jail bars

Great news from Alec Karakatsanis (a member of our Board) about another step  toward justice.

Alec’s team won a major victory last night against money bail and private probation in Rutherford County, Tennessee.  The federal court in Nashville issued a 20-page opinion (see pdf link below) condemning the use of money bail to keep misdemeanor probationers in jail prior to revocation hearings.  The judge ordered sweeping changes to the way that thousands of cases are handled.  The judge also ordered the release of all of the prisoners, meaning that potentially hundreds of people will be home for the holidays and prevented from being jailed because of their poverty in the coming months.

Rodriguez v Providence Community Corrections Opinion Granting Injunction (pdf)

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Agreeing with the local Sheriff (see video above), the federal judge  made some sweeping statements about the injustice of private probation.  Here is a sample:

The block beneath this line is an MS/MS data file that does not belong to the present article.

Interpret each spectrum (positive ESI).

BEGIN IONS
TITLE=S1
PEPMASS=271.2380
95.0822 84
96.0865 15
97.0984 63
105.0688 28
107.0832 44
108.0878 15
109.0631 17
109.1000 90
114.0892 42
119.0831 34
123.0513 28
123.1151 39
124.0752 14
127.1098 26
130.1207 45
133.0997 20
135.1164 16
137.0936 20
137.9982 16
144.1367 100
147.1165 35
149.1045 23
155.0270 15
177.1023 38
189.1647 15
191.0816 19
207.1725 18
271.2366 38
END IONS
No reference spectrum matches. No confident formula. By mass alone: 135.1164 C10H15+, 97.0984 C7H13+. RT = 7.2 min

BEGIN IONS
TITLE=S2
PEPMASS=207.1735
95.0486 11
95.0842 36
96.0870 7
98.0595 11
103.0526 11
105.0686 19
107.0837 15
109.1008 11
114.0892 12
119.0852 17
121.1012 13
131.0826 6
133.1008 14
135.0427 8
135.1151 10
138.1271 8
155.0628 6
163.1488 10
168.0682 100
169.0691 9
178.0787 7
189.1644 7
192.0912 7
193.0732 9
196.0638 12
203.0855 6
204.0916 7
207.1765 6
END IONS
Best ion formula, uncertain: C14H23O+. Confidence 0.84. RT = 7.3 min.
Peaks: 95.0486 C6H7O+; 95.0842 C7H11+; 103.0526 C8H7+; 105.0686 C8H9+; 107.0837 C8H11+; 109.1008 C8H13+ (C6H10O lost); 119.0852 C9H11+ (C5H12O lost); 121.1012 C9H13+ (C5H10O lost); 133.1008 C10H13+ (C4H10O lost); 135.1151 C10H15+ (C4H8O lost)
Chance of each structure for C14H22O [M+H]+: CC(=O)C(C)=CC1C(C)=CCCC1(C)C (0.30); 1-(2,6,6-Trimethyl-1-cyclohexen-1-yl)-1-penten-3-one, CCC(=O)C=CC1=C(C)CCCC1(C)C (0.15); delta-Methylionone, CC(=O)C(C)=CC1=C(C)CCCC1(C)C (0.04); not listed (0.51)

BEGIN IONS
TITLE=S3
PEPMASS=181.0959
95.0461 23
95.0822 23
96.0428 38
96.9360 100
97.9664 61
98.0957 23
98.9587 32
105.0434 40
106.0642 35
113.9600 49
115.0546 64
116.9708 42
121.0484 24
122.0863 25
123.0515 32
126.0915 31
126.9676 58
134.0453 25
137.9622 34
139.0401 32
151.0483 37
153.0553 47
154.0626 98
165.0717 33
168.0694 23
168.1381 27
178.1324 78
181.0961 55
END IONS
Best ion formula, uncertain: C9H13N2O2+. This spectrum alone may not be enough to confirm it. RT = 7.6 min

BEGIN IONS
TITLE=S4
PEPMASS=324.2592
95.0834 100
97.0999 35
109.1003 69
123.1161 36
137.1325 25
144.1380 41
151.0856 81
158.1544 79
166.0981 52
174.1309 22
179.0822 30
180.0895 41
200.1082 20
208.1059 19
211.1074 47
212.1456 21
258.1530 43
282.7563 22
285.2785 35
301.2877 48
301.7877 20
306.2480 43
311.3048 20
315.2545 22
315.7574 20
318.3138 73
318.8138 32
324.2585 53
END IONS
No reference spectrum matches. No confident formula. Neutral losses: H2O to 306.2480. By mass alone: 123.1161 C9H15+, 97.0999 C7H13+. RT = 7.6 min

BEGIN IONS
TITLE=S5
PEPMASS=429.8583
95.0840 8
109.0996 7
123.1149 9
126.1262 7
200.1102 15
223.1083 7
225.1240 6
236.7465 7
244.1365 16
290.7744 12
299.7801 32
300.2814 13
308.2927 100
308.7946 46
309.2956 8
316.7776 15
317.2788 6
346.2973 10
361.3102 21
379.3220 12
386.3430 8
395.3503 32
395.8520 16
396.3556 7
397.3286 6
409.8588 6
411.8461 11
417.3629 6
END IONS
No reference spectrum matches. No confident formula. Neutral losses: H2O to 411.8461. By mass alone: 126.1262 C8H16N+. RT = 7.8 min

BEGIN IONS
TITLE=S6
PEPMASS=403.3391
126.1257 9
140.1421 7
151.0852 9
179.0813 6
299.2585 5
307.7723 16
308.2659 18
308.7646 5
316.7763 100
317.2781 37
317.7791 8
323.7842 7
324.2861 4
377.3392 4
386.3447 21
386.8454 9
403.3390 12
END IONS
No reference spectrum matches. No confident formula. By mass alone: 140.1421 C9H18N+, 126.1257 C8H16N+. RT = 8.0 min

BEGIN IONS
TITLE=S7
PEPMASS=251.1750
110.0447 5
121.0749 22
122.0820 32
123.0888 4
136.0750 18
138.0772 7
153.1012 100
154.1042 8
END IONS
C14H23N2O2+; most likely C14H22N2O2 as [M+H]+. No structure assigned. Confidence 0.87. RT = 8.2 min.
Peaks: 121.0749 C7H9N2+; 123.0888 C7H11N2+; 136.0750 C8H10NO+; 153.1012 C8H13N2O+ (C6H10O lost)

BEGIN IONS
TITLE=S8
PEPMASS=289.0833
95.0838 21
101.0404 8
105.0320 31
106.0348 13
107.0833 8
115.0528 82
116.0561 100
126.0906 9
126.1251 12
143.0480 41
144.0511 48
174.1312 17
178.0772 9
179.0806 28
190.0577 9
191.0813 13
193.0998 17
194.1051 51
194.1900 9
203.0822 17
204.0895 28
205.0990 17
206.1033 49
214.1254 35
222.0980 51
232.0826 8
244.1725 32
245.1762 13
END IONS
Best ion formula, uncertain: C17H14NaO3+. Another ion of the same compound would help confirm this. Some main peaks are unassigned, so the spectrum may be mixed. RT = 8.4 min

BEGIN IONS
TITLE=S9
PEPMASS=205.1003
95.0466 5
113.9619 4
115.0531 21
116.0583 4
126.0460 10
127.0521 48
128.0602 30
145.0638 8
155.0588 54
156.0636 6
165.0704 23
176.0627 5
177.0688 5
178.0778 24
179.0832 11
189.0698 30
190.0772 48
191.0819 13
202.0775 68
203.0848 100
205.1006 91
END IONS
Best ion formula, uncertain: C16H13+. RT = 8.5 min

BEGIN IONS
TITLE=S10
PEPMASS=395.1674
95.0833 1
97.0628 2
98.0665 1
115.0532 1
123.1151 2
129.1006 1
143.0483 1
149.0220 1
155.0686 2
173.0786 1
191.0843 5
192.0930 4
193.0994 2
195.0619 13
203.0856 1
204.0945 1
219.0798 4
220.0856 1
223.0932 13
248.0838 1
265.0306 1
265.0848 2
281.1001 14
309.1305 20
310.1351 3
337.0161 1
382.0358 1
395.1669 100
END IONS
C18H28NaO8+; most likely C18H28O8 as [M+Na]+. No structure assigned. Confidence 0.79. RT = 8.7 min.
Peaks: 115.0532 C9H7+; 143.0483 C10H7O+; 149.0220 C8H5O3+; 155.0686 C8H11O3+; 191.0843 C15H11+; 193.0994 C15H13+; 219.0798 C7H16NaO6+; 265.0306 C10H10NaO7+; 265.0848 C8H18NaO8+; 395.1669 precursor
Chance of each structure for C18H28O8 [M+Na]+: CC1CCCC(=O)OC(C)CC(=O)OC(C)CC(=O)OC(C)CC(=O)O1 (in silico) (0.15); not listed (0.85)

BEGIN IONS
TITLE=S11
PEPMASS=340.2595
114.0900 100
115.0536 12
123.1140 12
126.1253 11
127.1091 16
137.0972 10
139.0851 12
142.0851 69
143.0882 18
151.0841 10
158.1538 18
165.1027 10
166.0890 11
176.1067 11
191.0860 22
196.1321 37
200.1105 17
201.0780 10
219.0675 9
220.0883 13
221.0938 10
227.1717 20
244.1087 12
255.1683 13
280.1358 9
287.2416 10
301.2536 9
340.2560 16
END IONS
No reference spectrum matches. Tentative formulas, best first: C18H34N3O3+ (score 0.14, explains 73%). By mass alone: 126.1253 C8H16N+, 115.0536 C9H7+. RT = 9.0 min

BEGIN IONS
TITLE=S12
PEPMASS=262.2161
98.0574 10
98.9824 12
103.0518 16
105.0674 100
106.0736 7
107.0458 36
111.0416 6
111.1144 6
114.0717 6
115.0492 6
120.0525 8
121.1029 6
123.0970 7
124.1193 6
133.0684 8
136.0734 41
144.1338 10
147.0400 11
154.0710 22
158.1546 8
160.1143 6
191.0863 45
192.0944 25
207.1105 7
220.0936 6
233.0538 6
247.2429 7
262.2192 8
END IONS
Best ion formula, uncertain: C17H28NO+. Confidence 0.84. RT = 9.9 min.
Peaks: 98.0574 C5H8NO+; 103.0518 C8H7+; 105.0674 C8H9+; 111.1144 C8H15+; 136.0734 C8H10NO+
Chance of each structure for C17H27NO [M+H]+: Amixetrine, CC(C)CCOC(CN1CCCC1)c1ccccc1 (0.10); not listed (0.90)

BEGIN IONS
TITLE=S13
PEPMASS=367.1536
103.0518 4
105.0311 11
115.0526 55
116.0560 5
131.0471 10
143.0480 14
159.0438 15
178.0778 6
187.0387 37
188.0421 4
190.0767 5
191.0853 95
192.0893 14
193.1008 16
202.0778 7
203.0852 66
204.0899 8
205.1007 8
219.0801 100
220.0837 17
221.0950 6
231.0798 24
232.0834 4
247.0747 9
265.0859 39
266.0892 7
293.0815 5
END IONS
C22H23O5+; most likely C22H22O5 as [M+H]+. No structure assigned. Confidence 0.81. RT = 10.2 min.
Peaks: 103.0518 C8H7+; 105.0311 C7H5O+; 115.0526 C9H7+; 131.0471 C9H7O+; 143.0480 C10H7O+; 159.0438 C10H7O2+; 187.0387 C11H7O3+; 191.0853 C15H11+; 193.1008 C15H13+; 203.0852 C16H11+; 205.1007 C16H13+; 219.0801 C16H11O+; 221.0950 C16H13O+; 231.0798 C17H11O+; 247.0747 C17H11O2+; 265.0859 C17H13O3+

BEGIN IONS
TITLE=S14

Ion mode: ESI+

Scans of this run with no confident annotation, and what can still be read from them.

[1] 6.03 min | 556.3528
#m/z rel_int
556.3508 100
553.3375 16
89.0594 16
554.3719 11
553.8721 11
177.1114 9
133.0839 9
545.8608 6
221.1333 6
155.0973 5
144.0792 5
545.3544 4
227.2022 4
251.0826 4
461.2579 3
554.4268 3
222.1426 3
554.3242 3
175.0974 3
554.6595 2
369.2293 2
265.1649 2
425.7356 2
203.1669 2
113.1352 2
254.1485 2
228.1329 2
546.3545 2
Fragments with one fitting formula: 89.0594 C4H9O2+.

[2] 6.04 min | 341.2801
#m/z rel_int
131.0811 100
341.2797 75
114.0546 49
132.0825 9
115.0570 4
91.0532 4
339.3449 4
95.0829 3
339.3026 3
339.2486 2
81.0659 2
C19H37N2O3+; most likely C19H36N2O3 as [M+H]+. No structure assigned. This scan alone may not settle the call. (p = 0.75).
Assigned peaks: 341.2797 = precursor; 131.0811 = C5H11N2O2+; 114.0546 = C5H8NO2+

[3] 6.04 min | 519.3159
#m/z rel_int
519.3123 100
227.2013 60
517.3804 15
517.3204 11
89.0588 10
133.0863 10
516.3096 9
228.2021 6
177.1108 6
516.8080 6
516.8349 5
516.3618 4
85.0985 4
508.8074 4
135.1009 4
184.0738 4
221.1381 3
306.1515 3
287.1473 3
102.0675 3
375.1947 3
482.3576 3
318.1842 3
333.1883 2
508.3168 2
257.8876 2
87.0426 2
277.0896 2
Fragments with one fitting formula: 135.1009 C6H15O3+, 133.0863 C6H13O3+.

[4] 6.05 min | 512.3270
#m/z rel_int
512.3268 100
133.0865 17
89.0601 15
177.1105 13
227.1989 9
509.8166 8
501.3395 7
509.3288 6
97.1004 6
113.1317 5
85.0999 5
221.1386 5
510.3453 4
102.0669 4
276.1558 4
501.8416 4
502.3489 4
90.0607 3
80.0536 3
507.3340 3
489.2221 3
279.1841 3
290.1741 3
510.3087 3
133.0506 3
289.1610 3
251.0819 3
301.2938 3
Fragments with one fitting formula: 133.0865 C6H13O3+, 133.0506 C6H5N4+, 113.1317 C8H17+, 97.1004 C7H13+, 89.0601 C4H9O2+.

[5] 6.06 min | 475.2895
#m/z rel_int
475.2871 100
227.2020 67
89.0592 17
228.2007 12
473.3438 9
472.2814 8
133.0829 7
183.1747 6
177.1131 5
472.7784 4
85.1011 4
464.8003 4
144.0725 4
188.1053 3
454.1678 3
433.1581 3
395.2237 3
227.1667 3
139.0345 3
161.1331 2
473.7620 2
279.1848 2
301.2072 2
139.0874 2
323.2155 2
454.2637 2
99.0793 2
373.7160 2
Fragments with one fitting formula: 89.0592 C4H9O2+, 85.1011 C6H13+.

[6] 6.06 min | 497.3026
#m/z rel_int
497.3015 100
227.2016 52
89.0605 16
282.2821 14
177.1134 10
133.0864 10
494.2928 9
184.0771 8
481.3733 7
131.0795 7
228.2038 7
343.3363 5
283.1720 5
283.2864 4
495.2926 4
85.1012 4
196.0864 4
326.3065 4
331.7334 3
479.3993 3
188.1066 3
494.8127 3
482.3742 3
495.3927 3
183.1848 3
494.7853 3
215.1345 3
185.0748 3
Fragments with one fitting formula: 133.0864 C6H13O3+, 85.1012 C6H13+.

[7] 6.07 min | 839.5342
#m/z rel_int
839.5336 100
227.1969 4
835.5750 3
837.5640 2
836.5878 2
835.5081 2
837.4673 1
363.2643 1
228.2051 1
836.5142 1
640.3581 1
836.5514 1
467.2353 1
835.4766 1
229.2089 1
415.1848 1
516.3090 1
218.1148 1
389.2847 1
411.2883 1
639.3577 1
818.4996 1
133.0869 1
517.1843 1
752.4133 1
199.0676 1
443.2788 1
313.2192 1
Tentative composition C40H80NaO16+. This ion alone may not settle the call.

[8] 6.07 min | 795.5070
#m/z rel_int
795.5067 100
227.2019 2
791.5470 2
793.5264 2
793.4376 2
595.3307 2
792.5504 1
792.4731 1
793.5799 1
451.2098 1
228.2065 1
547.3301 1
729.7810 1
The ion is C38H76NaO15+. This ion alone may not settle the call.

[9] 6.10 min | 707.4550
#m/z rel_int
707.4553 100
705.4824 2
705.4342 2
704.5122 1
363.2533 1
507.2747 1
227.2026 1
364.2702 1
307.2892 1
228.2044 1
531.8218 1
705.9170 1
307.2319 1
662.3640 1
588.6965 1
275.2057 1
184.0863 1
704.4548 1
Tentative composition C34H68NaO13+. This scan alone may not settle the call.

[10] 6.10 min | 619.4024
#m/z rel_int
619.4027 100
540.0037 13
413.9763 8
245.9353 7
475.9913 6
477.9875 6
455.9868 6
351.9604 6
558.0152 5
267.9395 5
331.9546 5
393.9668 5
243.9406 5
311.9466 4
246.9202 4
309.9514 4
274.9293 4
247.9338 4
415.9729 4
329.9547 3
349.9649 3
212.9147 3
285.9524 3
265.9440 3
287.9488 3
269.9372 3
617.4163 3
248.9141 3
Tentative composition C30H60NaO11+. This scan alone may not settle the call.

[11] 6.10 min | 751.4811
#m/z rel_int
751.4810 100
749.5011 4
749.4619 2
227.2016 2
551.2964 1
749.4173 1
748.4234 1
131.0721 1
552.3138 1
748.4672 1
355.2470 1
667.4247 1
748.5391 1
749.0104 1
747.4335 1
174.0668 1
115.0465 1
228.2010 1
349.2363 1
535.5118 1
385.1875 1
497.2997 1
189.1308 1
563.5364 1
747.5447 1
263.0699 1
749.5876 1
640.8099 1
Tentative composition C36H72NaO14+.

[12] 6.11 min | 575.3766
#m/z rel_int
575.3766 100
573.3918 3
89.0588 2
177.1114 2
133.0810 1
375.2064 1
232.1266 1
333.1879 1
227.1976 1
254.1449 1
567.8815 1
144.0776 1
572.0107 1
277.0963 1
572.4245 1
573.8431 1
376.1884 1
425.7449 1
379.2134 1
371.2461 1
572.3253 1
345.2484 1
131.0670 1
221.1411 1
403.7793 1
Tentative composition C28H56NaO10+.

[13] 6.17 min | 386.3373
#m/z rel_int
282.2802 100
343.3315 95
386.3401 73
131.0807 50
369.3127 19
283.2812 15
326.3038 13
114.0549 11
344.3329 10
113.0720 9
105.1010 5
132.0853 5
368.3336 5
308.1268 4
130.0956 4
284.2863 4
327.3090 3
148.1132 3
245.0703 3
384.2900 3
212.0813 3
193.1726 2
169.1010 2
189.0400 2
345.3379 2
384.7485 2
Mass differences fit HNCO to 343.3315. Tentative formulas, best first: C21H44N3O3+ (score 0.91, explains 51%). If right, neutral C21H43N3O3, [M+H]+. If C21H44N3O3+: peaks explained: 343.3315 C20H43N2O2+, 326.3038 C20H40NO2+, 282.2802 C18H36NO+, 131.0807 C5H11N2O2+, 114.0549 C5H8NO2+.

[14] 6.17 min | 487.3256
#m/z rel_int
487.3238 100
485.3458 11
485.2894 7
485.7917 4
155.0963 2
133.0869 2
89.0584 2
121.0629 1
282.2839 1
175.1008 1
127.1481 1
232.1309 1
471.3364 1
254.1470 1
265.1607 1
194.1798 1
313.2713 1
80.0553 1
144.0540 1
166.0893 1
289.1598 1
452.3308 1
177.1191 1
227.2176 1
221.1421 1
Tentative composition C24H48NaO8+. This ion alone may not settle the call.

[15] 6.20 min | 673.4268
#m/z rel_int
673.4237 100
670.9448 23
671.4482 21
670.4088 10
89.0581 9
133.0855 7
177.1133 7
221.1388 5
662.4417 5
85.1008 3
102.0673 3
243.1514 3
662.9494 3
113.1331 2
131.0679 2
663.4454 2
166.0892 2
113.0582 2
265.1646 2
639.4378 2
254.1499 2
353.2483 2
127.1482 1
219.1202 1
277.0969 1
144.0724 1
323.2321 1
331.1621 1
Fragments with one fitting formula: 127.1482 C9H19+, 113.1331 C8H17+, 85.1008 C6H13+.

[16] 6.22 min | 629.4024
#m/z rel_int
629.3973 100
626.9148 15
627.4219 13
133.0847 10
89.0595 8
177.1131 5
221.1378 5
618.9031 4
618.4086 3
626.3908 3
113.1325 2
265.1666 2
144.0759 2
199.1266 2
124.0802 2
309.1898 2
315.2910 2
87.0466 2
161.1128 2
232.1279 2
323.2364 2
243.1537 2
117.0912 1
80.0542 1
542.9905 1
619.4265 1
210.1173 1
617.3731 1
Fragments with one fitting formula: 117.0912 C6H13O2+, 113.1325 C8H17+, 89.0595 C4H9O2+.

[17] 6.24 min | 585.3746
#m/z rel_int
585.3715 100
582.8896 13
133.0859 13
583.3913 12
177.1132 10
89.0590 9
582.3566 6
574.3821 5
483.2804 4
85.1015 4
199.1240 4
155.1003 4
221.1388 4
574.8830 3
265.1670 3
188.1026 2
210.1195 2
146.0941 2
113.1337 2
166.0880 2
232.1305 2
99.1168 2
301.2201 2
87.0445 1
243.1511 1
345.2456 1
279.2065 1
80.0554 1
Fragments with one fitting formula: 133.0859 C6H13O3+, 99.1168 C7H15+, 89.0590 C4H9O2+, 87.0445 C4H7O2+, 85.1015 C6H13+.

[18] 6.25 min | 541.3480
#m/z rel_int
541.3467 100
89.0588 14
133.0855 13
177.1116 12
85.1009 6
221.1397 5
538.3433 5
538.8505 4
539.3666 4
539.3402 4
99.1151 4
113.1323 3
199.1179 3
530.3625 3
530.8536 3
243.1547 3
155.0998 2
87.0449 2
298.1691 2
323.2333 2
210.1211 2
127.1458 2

The use of secured money bonds has the undeniable effect of imprisoning indigent individuals where those with financial means who have committed the same or worse probation violations can purchase their freedom. This effect stands in flat contradiction to the long-held and much-cherished principle that “[t]here can be no equal justice where the kind of [treatment] a man gets depends upon the amount of money he has.” . . . . The Fourteenth Amendment precludes imprisoning someone because he or she does not have enough money: “When a defendant is imprisoned for financial inability to pay a fine immediately, he is treated more severely than a person capable of paying a fine immediately. The sole distinction is one of wealth, and therefore the procedure is invalid.” . . .


Defendants in this case have determined that PCC probationers are eligible for immediate release upon payment of a monetary bond. They make this determination without any inquiry into indigency. In so doing, Defendants deny release only to those too poor to post bond, meaning that one’s freedom is conditioned upon one’s financial resources. The Constitution protects those in the criminal justice system from such perverse contingencies.


In sum, all four of the factors a court considers when presented with a request for a preliminary injunction weigh in favor of granting the sought-after relief. . . .  A preliminary injunction is an extraordinary remedy never awarded as of right.  But the injustice perpetrated here is just that: extraordinary.